Wind farm noise ? an ethical dilemma for the Australian Acoustical Society?

Steven Cooper, The Acoustic Group, Lilyfield NSW 2040 This e-mail address is being protected from spambots. You need JavaScript enabled to view it

Vol. 40, No. 2 pp 139 - 143 (2012)
ABSTRACT: Not since the opening of the Third Runway at Sydney Airport has there been so much publicity in Australia concerning noise ? in this case wind farms. Putting aside the issue of noise versus inaudible noise there is a question being raised as to Members of the Society breaching the Code of Ethics. This is not the old question of Professional versus Learned Society. Reliance upon criteria contained in Guidelines or Standards may be an excuse by consultants that in turn places the ?fault? on the SA EPA and the New Zealand Standard. However, if people making complaints to no avail and leave their homes because of the wind farm ?noise? what is the responsibility of Members of the AAS to the community?

Effect of a 35 dB(A) minimum criterion on a wind farm development

Adam Cook1, Tom Evans2 and Rhys Brown3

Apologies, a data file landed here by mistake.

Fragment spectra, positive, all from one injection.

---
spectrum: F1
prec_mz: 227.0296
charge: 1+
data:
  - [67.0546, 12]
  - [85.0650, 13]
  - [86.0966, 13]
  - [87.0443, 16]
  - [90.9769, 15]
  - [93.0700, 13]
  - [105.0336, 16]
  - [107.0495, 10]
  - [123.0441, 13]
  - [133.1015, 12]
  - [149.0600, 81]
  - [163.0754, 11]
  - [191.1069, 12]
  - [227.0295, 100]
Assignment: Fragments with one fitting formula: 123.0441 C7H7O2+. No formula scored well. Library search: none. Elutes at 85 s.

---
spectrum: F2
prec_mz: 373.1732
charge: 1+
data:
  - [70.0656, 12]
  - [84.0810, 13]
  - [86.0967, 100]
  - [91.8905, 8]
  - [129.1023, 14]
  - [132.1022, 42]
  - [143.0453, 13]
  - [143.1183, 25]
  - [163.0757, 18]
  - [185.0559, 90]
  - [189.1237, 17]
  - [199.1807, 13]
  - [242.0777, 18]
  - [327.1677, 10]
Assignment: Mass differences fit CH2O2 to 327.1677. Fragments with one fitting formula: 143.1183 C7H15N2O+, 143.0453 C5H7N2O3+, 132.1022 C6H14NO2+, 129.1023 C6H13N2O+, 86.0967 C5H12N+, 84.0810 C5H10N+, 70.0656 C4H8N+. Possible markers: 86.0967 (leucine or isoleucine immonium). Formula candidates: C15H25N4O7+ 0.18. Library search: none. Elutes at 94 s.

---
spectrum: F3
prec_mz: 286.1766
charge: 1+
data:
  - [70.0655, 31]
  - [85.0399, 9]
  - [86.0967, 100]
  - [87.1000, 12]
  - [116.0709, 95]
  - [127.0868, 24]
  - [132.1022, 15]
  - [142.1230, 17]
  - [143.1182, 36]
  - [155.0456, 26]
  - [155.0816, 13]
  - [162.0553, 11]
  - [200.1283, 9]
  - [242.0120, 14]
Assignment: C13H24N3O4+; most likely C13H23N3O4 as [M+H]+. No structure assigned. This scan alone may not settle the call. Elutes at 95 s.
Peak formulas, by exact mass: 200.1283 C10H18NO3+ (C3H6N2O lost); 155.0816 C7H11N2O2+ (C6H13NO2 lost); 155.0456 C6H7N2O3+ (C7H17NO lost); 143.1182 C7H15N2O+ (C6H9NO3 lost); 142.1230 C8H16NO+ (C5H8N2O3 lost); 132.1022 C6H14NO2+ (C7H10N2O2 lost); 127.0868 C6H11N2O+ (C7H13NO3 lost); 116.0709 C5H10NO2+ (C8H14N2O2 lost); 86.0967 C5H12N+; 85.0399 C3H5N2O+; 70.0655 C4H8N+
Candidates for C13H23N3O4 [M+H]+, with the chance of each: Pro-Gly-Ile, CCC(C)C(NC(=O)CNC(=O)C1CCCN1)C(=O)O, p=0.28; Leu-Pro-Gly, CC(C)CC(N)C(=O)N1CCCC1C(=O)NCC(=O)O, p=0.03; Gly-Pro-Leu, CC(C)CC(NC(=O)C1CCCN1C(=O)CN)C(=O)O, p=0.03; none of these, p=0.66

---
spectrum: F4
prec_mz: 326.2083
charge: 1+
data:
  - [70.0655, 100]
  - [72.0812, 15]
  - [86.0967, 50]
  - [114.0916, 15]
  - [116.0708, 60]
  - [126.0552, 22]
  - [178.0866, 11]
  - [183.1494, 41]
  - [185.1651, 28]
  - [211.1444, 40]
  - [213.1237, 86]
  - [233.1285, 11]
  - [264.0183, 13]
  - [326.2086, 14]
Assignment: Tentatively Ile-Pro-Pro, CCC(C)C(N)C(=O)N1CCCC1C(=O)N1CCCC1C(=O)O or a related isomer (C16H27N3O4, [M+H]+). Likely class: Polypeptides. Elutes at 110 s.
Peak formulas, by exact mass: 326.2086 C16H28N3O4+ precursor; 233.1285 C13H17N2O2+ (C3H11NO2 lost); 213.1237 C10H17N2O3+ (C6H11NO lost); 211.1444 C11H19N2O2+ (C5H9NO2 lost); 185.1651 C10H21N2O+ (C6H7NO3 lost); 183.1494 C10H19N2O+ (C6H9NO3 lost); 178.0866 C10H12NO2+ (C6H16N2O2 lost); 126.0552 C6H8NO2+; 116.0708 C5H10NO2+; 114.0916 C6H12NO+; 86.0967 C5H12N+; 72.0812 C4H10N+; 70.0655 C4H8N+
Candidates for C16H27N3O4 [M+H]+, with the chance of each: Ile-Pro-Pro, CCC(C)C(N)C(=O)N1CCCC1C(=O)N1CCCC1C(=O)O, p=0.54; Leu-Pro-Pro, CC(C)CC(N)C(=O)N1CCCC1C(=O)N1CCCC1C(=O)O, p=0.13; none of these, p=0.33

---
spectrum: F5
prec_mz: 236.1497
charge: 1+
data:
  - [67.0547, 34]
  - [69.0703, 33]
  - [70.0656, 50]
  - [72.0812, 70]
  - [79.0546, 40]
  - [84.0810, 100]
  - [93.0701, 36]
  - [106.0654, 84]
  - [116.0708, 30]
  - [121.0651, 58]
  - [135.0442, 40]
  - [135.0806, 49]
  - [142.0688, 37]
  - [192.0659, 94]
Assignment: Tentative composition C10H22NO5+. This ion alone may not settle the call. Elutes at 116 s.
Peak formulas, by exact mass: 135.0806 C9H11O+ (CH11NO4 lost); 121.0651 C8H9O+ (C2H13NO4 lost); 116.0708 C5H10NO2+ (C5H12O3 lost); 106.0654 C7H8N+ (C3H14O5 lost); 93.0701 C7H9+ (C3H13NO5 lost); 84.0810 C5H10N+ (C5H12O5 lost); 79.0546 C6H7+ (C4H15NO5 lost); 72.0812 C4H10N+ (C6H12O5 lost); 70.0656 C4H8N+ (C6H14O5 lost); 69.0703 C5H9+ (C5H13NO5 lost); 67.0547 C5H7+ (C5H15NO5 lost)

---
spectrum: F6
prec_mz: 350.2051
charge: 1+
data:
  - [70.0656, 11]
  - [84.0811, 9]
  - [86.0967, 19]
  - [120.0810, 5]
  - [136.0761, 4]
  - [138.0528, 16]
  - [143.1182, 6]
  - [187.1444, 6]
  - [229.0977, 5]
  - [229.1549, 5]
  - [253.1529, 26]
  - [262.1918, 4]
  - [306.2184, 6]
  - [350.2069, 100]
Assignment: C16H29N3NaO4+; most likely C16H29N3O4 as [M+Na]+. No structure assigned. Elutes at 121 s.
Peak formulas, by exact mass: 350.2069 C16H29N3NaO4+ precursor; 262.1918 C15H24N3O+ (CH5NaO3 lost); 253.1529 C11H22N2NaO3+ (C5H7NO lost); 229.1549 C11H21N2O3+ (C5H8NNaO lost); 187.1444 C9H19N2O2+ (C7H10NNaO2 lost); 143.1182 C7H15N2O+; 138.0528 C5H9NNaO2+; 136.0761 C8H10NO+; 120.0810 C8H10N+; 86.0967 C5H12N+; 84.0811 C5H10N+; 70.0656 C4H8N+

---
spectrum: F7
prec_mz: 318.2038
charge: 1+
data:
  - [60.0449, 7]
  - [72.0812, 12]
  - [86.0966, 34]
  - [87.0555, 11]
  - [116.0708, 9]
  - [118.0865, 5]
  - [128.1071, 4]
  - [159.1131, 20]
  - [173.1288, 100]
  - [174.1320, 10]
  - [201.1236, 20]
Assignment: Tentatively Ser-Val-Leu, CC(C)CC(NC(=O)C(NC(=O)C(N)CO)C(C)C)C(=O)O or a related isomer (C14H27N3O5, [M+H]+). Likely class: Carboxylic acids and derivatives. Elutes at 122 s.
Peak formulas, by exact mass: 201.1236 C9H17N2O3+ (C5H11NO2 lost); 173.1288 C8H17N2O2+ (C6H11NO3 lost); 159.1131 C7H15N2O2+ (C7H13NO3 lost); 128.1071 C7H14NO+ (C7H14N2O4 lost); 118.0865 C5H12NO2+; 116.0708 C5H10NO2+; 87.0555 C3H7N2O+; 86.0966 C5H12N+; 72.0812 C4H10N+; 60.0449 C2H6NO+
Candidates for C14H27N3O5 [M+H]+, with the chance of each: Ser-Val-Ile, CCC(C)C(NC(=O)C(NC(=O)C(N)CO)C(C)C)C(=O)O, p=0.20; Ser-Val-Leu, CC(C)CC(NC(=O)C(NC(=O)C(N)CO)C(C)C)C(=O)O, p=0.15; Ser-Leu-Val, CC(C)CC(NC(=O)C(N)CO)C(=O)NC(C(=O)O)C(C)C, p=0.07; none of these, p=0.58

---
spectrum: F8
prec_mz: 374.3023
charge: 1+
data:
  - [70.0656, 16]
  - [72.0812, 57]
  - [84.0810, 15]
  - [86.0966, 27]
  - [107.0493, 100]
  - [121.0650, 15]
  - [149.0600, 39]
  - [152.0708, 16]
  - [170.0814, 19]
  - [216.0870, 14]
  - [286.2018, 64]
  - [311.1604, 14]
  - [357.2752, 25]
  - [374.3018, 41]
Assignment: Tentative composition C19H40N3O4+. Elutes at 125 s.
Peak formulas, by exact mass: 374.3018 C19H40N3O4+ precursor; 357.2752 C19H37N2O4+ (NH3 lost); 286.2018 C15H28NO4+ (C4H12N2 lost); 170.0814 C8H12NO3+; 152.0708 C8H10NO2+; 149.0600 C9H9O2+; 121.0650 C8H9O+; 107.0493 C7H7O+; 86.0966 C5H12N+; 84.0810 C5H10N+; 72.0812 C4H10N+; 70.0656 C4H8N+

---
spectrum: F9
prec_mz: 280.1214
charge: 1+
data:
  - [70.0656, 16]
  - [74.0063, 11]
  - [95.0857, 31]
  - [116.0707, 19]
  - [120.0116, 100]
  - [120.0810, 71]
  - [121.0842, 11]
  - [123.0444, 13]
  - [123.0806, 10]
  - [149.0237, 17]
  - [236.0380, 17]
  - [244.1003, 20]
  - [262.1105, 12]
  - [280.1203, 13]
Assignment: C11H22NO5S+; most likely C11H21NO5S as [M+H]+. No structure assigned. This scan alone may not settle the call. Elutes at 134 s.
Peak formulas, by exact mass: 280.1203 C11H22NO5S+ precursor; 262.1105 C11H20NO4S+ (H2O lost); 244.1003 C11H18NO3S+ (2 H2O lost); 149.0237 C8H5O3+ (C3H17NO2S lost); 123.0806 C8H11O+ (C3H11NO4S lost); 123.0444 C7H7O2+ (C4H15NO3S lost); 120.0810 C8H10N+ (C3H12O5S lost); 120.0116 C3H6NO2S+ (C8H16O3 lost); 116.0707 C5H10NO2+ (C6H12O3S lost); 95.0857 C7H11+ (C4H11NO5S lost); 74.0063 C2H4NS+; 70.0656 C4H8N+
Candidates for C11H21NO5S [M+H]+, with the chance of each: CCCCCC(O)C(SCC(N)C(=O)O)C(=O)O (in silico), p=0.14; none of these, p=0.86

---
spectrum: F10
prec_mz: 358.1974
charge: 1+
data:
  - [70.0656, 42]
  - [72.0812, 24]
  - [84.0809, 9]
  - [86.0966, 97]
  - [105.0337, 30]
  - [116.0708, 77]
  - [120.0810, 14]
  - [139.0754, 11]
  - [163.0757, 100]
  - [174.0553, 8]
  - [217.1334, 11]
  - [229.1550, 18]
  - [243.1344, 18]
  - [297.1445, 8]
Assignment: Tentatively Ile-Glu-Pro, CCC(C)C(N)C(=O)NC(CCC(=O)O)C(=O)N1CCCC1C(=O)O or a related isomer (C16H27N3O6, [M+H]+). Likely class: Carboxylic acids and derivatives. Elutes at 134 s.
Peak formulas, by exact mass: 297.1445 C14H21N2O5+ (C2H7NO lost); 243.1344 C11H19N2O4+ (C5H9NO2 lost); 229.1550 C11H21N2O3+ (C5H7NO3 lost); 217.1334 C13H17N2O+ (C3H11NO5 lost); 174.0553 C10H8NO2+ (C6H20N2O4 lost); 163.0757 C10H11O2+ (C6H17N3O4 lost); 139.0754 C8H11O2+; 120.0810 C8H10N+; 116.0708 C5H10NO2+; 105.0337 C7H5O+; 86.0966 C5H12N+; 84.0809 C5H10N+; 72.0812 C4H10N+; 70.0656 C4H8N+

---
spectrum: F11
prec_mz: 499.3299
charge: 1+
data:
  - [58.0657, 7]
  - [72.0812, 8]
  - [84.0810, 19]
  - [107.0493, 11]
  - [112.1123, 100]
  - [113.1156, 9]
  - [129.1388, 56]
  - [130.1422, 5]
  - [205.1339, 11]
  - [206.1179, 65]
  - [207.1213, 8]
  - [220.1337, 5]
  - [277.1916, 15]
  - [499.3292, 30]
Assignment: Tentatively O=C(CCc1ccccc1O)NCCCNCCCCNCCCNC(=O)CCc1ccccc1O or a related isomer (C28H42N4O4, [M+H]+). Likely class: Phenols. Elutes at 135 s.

1AECOM, Level 28, 91 King William Street, Adelaide, SA 5000
2 Resonate Acoustics, 97 Carrington Street, Adelaide, SA 5000
3AECOM, Level 8, 540 Wickham Street, Fortitude Valley, QLD 4006

Vol. 40, No. 2 pp 144 - 146 (2012)

Draft national airports safeguarding framework - review of airport noise guidelines

Najah Ishac, Director EMGA Mitchell McLennan Pty Ltd This e-mail address is being protected from spambots. You need JavaScript enabled to view it

Vol. 40, No. 2 pp 147 (2012)

Protecting recreational users of firearms from impulsive noise

Vol. 40, No. 2 pp 148 - 149(2012)

 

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Click here to see draft prospectus. Suggestions for major activities that would be truly international to strengthen the application are welcomed.

 

ACOUSTICS 2017